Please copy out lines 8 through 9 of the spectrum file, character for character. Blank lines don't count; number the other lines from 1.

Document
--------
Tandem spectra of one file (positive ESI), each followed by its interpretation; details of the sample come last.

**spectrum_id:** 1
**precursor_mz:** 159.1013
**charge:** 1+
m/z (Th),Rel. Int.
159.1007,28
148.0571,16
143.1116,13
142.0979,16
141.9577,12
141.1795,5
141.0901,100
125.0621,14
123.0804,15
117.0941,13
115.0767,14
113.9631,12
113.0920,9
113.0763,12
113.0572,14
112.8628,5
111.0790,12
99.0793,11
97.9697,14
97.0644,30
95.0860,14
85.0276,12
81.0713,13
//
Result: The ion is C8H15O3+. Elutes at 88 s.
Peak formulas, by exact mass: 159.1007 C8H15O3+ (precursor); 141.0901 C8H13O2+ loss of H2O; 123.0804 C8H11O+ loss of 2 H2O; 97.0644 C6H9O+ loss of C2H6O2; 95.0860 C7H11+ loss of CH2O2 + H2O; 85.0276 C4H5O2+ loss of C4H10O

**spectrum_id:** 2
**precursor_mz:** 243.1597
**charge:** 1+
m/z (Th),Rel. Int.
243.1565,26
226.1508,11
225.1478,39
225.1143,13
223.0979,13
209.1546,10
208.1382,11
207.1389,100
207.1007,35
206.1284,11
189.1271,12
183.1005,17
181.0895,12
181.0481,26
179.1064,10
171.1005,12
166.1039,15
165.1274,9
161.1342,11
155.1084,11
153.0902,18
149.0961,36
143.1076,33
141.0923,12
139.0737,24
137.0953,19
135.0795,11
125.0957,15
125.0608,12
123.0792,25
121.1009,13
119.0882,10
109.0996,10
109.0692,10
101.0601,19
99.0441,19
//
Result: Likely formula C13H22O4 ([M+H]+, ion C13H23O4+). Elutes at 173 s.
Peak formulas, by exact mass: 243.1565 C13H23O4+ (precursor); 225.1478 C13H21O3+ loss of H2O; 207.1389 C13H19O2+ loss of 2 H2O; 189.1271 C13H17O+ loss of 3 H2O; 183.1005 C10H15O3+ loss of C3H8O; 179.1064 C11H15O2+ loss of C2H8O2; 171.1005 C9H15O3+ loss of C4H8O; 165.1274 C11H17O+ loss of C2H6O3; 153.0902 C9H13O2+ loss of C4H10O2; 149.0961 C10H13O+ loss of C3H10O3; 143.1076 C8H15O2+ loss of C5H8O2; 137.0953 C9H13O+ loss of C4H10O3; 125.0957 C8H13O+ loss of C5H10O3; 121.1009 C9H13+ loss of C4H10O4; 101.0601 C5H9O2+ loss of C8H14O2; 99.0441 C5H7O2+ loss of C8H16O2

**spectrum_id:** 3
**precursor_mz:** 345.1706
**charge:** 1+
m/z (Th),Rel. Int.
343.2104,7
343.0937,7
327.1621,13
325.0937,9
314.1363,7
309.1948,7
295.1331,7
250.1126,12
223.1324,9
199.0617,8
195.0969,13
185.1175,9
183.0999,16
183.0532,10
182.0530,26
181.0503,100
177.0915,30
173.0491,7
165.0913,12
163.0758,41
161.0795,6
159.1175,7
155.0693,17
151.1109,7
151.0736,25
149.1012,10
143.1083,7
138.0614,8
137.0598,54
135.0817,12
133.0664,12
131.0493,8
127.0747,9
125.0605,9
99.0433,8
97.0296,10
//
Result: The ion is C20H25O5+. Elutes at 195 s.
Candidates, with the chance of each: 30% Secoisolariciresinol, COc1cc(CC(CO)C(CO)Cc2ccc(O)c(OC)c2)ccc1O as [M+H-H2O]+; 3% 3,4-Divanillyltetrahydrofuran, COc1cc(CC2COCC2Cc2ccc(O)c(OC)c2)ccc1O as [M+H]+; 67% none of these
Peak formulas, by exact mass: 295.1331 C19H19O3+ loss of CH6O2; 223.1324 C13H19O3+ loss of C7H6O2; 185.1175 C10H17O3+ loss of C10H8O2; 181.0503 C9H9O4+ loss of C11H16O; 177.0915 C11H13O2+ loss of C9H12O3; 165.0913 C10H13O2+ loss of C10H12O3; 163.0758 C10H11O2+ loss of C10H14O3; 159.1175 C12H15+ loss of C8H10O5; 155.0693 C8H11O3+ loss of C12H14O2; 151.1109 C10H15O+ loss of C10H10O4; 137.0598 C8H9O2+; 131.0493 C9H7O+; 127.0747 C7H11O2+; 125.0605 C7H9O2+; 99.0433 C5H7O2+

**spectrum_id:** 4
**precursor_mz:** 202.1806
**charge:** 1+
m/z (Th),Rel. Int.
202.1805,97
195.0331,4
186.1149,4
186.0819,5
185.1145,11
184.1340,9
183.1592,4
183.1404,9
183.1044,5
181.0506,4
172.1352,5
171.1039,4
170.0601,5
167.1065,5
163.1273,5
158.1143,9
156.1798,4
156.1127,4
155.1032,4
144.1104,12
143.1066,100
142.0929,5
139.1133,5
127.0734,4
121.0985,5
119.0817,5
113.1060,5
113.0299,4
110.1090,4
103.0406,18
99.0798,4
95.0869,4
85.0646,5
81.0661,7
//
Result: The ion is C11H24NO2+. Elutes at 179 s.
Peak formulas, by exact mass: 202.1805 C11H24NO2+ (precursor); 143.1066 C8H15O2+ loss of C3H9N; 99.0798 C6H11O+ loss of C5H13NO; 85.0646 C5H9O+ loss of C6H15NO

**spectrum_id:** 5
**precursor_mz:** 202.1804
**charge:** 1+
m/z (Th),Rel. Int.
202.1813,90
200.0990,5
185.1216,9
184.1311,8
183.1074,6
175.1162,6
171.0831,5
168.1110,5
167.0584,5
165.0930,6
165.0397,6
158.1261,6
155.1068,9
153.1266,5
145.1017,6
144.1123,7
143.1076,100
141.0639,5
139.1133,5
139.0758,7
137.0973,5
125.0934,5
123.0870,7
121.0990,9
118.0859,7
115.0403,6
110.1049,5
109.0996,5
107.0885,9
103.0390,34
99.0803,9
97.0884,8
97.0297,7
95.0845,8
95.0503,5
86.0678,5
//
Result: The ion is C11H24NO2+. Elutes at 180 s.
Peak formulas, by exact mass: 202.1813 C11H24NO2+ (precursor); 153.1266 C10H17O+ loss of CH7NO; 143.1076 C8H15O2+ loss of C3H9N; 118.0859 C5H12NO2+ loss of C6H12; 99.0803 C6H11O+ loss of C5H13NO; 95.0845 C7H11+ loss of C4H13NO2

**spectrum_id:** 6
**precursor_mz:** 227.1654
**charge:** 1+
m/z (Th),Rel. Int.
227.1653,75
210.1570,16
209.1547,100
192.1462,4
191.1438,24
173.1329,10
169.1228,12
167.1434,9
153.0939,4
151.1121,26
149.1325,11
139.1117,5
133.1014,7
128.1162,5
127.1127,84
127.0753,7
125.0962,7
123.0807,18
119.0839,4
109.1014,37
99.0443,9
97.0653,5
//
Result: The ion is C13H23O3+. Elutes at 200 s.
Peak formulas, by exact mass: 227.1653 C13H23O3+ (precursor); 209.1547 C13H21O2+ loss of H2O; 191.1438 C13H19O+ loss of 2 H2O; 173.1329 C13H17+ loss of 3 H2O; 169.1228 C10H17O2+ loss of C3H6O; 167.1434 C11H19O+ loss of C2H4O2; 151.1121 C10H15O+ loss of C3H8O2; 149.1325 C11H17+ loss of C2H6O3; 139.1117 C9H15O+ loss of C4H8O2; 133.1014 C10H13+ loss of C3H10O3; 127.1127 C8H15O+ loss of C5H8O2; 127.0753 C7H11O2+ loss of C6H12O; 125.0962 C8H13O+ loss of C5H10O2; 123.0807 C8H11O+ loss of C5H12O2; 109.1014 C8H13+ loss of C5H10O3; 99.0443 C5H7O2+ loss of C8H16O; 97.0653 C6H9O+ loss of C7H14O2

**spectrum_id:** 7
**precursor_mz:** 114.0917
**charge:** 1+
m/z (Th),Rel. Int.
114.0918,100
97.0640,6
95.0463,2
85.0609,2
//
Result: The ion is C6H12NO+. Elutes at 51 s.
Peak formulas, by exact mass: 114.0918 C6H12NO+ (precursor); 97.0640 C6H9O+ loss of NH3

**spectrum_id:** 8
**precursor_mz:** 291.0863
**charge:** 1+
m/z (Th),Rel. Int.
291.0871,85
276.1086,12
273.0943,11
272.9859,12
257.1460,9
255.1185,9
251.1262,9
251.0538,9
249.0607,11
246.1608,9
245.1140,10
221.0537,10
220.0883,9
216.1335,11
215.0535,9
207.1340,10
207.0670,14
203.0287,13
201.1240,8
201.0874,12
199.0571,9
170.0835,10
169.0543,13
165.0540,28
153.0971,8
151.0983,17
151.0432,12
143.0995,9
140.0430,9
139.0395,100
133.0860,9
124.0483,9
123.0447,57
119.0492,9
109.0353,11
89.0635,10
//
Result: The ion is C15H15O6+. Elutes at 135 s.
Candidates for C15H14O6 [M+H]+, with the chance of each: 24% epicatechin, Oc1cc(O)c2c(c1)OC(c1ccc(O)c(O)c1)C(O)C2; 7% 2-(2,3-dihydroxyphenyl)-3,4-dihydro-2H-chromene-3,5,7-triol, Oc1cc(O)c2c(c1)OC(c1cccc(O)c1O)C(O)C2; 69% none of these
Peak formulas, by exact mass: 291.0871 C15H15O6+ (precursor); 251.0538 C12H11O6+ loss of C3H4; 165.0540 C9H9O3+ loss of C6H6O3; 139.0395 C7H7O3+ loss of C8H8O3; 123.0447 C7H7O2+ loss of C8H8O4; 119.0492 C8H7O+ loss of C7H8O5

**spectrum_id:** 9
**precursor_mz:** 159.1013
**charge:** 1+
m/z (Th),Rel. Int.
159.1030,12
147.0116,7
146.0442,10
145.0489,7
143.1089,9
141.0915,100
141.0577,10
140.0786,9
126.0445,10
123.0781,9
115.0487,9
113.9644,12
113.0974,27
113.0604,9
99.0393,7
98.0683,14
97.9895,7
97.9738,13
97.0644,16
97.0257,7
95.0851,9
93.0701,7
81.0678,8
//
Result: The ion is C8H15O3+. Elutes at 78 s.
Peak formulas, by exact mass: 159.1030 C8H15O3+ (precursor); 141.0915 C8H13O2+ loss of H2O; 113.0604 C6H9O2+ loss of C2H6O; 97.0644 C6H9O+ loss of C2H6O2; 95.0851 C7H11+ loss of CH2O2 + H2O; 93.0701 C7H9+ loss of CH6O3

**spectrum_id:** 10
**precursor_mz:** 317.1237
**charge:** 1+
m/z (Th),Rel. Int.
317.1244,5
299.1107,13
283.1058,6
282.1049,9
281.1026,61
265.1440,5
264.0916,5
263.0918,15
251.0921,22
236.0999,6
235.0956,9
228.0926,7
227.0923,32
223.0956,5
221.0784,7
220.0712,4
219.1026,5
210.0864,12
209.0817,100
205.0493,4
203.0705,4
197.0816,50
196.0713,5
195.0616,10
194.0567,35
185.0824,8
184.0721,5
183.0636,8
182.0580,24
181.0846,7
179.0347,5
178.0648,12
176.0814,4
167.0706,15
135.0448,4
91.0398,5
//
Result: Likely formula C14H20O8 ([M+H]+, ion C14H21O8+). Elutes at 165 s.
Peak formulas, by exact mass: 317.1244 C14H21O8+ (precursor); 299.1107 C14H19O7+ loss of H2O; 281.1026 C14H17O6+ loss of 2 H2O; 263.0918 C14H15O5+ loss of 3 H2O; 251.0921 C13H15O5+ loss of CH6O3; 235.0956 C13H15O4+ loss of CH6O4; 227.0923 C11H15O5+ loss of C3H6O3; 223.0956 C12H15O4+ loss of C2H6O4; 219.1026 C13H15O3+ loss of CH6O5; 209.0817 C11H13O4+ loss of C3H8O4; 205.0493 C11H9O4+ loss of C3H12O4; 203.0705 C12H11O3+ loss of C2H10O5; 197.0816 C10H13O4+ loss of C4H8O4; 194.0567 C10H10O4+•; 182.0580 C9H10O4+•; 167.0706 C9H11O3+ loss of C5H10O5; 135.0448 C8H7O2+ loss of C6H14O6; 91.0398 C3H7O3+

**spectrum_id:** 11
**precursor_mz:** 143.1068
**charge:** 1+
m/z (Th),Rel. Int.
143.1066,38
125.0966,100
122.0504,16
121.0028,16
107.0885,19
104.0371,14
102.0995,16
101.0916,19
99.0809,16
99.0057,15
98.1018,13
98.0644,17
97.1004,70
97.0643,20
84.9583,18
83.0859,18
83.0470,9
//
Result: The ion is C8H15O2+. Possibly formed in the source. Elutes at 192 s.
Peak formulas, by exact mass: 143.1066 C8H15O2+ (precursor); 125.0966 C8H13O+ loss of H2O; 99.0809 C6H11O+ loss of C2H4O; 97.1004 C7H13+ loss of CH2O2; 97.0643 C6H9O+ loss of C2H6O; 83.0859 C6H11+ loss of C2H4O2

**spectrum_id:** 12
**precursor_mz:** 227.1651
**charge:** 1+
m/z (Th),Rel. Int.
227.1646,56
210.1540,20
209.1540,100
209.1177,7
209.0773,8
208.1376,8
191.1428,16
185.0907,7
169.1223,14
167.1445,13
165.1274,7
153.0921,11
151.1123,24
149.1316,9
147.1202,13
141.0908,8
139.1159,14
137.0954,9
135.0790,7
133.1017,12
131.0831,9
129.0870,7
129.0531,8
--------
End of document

143.1116,13
142.0979,16